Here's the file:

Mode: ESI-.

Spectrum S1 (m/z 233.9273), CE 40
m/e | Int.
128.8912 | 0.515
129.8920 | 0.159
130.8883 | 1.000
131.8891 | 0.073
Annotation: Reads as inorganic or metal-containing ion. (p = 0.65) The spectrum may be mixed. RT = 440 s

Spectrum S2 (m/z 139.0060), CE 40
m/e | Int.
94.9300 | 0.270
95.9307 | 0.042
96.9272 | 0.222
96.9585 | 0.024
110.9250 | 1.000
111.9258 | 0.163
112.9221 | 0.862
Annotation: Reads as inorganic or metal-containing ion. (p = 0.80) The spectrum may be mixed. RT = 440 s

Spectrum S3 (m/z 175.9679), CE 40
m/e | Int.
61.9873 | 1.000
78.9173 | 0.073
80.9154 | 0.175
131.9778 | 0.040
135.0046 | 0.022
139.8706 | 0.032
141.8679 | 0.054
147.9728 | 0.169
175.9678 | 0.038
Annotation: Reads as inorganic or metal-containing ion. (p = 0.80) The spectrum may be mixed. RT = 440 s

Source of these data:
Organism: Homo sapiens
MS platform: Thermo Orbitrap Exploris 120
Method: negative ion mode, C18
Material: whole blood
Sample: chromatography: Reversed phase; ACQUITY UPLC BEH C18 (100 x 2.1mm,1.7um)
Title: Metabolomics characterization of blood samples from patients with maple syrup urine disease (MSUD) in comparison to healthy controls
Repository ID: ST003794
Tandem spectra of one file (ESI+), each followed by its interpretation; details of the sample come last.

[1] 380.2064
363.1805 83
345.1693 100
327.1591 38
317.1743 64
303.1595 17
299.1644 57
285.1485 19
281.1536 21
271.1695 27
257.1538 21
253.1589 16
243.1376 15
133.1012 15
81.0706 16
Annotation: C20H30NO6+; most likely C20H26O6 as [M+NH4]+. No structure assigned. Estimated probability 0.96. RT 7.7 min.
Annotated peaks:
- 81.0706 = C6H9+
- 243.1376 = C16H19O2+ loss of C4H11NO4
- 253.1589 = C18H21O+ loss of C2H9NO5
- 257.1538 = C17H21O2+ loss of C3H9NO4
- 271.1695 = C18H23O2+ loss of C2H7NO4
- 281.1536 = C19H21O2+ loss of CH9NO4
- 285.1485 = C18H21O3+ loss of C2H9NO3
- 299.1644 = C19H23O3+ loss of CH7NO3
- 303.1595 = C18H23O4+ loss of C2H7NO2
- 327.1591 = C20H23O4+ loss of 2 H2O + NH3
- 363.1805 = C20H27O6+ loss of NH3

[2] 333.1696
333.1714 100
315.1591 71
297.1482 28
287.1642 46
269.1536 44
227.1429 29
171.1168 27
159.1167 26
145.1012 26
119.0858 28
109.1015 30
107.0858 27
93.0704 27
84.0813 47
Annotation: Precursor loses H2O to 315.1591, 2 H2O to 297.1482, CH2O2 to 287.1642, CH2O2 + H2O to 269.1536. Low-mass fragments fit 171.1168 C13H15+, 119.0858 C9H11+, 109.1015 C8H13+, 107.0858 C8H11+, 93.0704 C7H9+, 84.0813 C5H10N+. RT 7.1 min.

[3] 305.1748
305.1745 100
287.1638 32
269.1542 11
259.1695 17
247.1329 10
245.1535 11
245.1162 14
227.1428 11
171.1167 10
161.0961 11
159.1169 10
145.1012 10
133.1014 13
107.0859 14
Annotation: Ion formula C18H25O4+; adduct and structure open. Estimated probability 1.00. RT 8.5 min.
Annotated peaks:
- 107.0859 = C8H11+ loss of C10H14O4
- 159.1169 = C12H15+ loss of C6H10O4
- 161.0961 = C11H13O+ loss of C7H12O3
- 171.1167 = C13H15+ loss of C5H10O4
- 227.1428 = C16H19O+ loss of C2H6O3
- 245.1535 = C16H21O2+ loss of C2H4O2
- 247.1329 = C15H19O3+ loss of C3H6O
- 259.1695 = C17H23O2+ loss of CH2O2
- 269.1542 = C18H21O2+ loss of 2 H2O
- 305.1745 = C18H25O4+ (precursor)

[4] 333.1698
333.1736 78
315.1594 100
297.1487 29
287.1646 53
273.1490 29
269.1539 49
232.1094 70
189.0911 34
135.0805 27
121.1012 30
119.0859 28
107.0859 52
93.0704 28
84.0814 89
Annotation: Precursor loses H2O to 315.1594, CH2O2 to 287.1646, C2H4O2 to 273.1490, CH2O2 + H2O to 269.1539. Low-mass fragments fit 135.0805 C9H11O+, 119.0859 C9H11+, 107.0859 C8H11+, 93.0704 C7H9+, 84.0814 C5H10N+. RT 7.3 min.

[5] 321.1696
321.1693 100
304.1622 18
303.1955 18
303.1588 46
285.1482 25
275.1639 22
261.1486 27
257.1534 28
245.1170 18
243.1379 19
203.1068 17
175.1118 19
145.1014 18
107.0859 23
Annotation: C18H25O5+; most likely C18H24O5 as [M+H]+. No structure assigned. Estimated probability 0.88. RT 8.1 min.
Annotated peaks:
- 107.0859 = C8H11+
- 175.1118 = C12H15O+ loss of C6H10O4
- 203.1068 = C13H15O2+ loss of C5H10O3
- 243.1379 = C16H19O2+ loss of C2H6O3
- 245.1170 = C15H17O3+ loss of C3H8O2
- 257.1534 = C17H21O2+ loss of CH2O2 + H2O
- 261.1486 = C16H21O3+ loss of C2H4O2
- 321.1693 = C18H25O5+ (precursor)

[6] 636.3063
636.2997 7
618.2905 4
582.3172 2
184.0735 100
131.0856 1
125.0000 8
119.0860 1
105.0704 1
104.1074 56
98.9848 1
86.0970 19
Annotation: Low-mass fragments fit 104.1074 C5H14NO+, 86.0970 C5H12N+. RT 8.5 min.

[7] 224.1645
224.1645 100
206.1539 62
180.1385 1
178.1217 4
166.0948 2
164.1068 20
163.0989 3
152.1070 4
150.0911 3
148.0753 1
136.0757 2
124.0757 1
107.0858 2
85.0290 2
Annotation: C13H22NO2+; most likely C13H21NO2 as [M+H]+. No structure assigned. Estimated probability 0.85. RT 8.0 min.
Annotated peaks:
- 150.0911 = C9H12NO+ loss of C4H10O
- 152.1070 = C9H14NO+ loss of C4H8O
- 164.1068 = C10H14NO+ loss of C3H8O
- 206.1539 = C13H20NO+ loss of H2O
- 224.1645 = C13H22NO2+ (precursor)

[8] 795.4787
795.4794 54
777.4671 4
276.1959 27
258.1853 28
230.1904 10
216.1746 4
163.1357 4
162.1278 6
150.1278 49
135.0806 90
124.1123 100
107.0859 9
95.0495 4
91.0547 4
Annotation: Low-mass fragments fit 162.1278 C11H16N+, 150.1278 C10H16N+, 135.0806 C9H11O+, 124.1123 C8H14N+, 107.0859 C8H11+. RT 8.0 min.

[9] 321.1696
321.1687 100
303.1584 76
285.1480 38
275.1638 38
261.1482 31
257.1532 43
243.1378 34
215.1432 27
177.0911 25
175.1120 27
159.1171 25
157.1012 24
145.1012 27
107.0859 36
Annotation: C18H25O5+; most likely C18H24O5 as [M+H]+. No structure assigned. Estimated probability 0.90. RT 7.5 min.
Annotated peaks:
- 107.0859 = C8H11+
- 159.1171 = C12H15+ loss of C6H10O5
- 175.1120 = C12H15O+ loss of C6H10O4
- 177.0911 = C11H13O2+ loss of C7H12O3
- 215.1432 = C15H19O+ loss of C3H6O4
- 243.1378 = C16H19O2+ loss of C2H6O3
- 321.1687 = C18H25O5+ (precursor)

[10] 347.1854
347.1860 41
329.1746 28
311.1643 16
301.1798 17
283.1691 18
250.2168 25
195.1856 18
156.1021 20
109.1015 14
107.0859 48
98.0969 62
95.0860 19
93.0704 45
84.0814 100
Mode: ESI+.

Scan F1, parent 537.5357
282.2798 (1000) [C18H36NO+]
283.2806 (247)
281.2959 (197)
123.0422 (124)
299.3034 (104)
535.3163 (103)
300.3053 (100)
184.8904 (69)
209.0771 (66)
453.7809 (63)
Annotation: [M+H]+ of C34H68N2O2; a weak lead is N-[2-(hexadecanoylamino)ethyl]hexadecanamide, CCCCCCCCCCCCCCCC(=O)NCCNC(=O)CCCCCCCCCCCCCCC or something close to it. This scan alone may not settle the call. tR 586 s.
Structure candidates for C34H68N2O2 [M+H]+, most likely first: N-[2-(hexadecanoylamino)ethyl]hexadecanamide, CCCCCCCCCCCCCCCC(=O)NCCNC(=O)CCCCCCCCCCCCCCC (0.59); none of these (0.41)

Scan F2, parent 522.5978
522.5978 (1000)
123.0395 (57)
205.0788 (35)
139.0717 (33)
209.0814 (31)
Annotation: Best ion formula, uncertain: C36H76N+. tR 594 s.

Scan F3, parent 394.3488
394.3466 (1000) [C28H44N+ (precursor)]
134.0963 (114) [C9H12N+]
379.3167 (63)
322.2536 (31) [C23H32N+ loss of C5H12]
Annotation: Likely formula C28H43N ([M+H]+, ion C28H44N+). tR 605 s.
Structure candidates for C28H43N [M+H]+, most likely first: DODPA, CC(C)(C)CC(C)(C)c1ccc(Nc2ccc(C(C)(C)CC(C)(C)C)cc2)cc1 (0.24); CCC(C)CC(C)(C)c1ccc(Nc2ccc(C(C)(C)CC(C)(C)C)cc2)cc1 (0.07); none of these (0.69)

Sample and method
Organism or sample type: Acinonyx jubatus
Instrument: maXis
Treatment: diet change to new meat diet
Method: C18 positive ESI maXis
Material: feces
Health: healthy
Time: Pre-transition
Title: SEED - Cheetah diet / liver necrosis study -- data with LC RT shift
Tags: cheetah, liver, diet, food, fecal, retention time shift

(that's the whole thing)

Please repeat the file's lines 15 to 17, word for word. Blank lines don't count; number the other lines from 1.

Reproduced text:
110.9250 | 1.000
111.9258 | 0.163
112.9221 | 0.862